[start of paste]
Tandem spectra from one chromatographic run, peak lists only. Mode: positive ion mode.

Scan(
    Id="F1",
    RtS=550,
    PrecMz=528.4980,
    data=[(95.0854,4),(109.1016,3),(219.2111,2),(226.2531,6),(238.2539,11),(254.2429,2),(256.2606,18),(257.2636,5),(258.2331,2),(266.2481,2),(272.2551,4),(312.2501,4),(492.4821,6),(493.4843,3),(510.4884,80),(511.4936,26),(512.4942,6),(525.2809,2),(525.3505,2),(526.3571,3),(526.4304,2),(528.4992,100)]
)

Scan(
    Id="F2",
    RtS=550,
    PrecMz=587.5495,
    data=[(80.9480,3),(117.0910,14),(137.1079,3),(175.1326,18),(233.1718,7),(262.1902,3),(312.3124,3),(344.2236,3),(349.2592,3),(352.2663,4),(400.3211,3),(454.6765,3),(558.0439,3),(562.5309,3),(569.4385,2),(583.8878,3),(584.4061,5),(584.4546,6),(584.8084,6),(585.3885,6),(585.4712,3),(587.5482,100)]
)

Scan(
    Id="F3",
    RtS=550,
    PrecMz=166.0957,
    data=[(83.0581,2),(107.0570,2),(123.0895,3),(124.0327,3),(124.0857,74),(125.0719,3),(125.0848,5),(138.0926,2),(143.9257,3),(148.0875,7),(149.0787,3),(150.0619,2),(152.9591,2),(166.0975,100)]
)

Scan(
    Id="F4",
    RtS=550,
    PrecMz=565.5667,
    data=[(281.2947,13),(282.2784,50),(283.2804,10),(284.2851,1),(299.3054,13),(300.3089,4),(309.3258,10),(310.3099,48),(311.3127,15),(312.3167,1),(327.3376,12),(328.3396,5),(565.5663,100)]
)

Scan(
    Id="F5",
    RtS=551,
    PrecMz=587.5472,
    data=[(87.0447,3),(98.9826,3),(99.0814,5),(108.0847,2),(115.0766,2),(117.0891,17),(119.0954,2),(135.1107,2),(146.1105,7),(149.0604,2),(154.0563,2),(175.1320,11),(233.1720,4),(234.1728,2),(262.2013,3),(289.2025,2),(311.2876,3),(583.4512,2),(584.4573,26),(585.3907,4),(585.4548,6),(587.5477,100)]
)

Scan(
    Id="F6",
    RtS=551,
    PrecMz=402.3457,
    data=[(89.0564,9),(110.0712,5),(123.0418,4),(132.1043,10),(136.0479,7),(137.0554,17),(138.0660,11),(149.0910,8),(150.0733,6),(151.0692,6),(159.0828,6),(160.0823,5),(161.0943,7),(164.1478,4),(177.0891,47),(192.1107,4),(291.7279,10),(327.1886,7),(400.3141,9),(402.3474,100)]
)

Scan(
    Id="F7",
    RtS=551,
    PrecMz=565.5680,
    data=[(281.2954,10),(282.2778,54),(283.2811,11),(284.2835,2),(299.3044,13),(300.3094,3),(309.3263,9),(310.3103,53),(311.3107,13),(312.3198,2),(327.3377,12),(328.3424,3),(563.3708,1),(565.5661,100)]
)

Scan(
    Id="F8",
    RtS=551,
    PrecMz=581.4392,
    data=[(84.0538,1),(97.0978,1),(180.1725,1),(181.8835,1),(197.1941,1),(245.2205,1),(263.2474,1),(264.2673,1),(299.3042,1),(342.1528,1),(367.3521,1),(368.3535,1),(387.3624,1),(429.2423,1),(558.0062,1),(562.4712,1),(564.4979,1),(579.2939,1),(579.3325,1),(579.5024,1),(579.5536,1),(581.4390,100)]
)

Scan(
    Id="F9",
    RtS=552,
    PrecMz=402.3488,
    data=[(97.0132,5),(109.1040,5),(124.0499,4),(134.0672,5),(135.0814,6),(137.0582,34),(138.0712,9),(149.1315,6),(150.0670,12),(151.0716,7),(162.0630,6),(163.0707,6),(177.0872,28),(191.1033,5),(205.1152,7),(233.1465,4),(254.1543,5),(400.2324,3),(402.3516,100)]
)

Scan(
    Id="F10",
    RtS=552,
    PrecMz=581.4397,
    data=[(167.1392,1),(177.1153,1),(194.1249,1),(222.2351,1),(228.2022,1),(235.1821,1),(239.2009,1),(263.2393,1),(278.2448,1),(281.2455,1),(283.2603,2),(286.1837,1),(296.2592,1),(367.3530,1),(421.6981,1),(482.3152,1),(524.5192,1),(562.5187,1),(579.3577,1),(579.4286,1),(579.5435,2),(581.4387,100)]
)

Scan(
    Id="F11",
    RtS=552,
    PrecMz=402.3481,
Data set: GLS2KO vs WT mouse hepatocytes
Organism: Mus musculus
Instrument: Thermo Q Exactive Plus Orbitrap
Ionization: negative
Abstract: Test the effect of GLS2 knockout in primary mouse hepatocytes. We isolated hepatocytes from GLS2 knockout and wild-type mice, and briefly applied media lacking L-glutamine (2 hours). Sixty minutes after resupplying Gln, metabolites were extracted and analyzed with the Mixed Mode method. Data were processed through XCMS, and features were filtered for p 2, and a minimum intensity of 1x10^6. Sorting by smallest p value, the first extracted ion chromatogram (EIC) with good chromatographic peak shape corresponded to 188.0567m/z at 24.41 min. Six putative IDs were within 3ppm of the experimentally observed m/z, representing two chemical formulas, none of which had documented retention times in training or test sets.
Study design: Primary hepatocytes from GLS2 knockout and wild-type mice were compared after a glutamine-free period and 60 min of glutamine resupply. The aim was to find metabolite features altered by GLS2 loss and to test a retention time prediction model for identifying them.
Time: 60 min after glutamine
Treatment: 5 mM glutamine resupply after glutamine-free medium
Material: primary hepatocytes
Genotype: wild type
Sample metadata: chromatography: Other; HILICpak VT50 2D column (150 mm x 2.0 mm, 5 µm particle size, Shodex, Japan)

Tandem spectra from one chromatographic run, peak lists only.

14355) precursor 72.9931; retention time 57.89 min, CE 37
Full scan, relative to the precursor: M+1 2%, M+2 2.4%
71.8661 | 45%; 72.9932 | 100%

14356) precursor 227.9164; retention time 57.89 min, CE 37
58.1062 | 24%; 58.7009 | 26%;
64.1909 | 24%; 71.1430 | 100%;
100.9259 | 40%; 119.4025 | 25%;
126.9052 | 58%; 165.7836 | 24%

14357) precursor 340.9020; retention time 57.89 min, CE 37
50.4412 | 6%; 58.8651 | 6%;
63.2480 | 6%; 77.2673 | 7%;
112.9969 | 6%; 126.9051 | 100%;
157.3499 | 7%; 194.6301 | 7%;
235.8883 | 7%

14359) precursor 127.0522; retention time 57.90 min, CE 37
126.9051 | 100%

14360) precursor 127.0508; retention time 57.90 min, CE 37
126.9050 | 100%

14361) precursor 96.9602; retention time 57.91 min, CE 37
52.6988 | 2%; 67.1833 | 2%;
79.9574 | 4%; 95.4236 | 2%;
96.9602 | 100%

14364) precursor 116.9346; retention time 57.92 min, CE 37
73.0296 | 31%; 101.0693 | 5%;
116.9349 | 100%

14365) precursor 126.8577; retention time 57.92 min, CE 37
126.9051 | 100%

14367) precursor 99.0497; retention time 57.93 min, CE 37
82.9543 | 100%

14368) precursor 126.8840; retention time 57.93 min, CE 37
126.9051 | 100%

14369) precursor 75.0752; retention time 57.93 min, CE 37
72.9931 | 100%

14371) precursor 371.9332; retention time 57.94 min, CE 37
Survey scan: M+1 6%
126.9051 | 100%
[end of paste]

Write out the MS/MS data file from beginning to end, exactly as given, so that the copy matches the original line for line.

Tandem spectra from one chromatographic run, peak lists only. Mode: positive ion mode.

Scan(
    Id="F1",
    RtS=550,
    PrecMz=528.4980,
    data=[(95.0854,4),(109.1016,3),(219.2111,2),(226.2531,6),(238.2539,11),(254.2429,2),(256.2606,18),(257.2636,5),(258.2331,2),(266.2481,2),(272.2551,4),(312.2501,4),(492.4821,6),(493.4843,3),(510.4884,80),(511.4936,26),(512.4942,6),(525.2809,2),(525.3505,2),(526.3571,3),(526.4304,2),(528.4992,100)]
)

Scan(
    Id="F2",
    RtS=550,
    PrecMz=587.5495,
    data=[(80.9480,3),(117.0910,14),(137.1079,3),(175.1326,18),(233.1718,7),(262.1902,3),(312.3124,3),(344.2236,3),(349.2592,3),(352.2663,4),(400.3211,3),(454.6765,3),(558.0439,3),(562.5309,3),(569.4385,2),(583.8878,3),(584.4061,5),(584.4546,6),(584.8084,6),(585.3885,6),(585.4712,3),(587.5482,100)]
)

Scan(
    Id="F3",
    RtS=550,
    PrecMz=166.0957,
    data=[(83.0581,2),(107.0570,2),(123.0895,3),(124.0327,3),(124.0857,74),(125.0719,3),(125.0848,5),(138.0926,2),(143.9257,3),(148.0875,7),(149.0787,3),(150.0619,2),(152.9591,2),(166.0975,100)]
)

Scan(
    Id="F4",
    RtS=550,
    PrecMz=565.5667,
    data=[(281.2947,13),(282.2784,50),(283.2804,10),(284.2851,1),(299.3054,13),(300.3089,4),(309.3258,10),(310.3099,48),(311.3127,15),(312.3167,1),(327.3376,12),(328.3396,5),(565.5663,100)]
)

Scan(
    Id="F5",
    RtS=551,
    PrecMz=587.5472,
    data=[(87.0447,3),(98.9826,3),(99.0814,5),(108.0847,2),(115.0766,2),(117.0891,17),(119.0954,2),(135.1107,2),(146.1105,7),(149.0604,2),(154.0563,2),(175.1320,11),(233.1720,4),(234.1728,2),(262.2013,3),(289.2025,2),(311.2876,3),(583.4512,2),(584.4573,26),(585.3907,4),(585.4548,6),(587.5477,100)]
)

Scan(
    Id="F6",
    RtS=551,
    PrecMz=402.3457,
    data=[(89.0564,9),(110.0712,5),(123.0418,4),(132.1043,10),(136.0479,7),(137.0554,17),(138.0660,11),(149.0910,8),(150.0733,6),(151.0692,6),(159.0828,6),(160.0823,5),(161.0943,7),(164.1478,4),(177.0891,47),(192.1107,4),(291.7279,10),(327.1886,7),(400.3141,9),(402.3474,100)]
)

Scan(
    Id="F7",
    RtS=551,
    PrecMz=565.5680,
    data=[(281.2954,10),(282.2778,54),(283.2811,11),(284.2835,2),(299.3044,13),(300.3094,3),(309.3263,9),(310.3103,53),(311.3107,13),(312.3198,2),(327.3377,12),(328.3424,3),(563.3708,1),(565.5661,100)]
)

Scan(
    Id="F8",
    RtS=551,
    PrecMz=581.4392,
    data=[(84.0538,1),(97.0978,1),(180.1725,1),(181.8835,1),(197.1941,1),(245.2205,1),(263.2474,1),(264.2673,1),(299.3042,1),(342.1528,1),(367.3521,1),(368.3535,1),(387.3624,1),(429.2423,1),(558.0062,1),(562.4712,1),(564.4979,1),(579.2939,1),(579.3325,1),(579.5024,1),(579.5536,1),(581.4390,100)]
)

Scan(
    Id="F9",
    RtS=552,
    PrecMz=402.3488,
    data=[(97.0132,5),(109.1040,5),(124.0499,4),(134.0672,5),(135.0814,6),(137.0582,34),(138.0712,9),(149.1315,6),(150.0670,12),(151.0716,7),(162.0630,6),(163.0707,6),(177.0872,28),(191.1033,5),(205.1152,7),(233.1465,4),(254.1543,5),(400.2324,3),(402.3516,100)]
)

Scan(
    Id="F10",
    RtS=552,
    PrecMz=581.4397,
    data=[(167.1392,1),(177.1153,1),(194.1249,1),(222.2351,1),(228.2022,1),(235.1821,1),(239.2009,1),(263.2393,1),(278.2448,1),(281.2455,1),(283.2603,2),(286.1837,1),(296.2592,1),(367.3530,1),(421.6981,1),(482.3152,1),(524.5192,1),(562.5187,1),(579.3577,1),(579.4286,1),(579.5435,2),(581.4387,100)]
)

Scan(
    Id="F11",
    RtS=552,
    PrecMz=402.3481,
Data set: GLS2KO vs WT mouse hepatocytes
Organism: Mus musculus
Instrument: Thermo Q Exactive Plus Orbitrap
Ionization: negative
Abstract: Test the effect of GLS2 knockout in primary mouse hepatocytes. We isolated hepatocytes from GLS2 knockout and wild-type mice, and briefly applied media lacking L-glutamine (2 hours). Sixty minutes after resupplying Gln, metabolites were extracted and analyzed with the Mixed Mode method. Data were processed through XCMS, and features were filtered for p 2, and a minimum intensity of 1x10^6. Sorting by smallest p value, the first extracted ion chromatogram (EIC) with good chromatographic peak shape corresponded to 188.0567m/z at 24.41 min. Six putative IDs were within 3ppm of the experimentally observed m/z, representing two chemical formulas, none of which had documented retention times in training or test sets.
Study design: Primary hepatocytes from GLS2 knockout and wild-type mice were compared after a glutamine-free period and 60 min of glutamine resupply. The aim was to find metabolite features altered by GLS2 loss and to test a retention time prediction model for identifying them.
Time: 60 min after glutamine
Treatment: 5 mM glutamine resupply after glutamine-free medium
Material: primary hepatocytes
Genotype: wild type
Sample metadata: chromatography: Other; HILICpak VT50 2D column (150 mm x 2.0 mm, 5 µm particle size, Shodex, Japan)

Tandem spectra from one chromatographic run, peak lists only.

14355) precursor 72.9931; retention time 57.89 min, CE 37
Full scan, relative to the precursor: M+1 2%, M+2 2.4%
71.8661 | 45%; 72.9932 | 100%

14356) precursor 227.9164; retention time 57.89 min, CE 37
58.1062 | 24%; 58.7009 | 26%;
64.1909 | 24%; 71.1430 | 100%;
100.9259 | 40%; 119.4025 | 25%;
126.9052 | 58%; 165.7836 | 24%

14357) precursor 340.9020; retention time 57.89 min, CE 37
50.4412 | 6%; 58.8651 | 6%;
63.2480 | 6%; 77.2673 | 7%;
112.9969 | 6%; 126.9051 | 100%;
157.3499 | 7%; 194.6301 | 7%;
235.8883 | 7%

14359) precursor 127.0522; retention time 57.90 min, CE 37
126.9051 | 100%

14360) precursor 127.0508; retention time 57.90 min, CE 37
126.9050 | 100%

14361) precursor 96.9602; retention time 57.91 min, CE 37
52.6988 | 2%; 67.1833 | 2%;
79.9574 | 4%; 95.4236 | 2%;
96.9602 | 100%

14364) precursor 116.9346; retention time 57.92 min, CE 37
73.0296 | 31%; 101.0693 | 5%;
116.9349 | 100%

14365) precursor 126.8577; retention time 57.92 min, CE 37
126.9051 | 100%

14367) precursor 99.0497; retention time 57.93 min, CE 37
82.9543 | 100%

14368) precursor 126.8840; retention time 57.93 min, CE 37
126.9051 | 100%

14369) precursor 75.0752; retention time 57.93 min, CE 37
72.9931 | 100%

14371) precursor 371.9332; retention time 57.94 min, CE 37
Survey scan: M+1 6%
126.9051 | 100%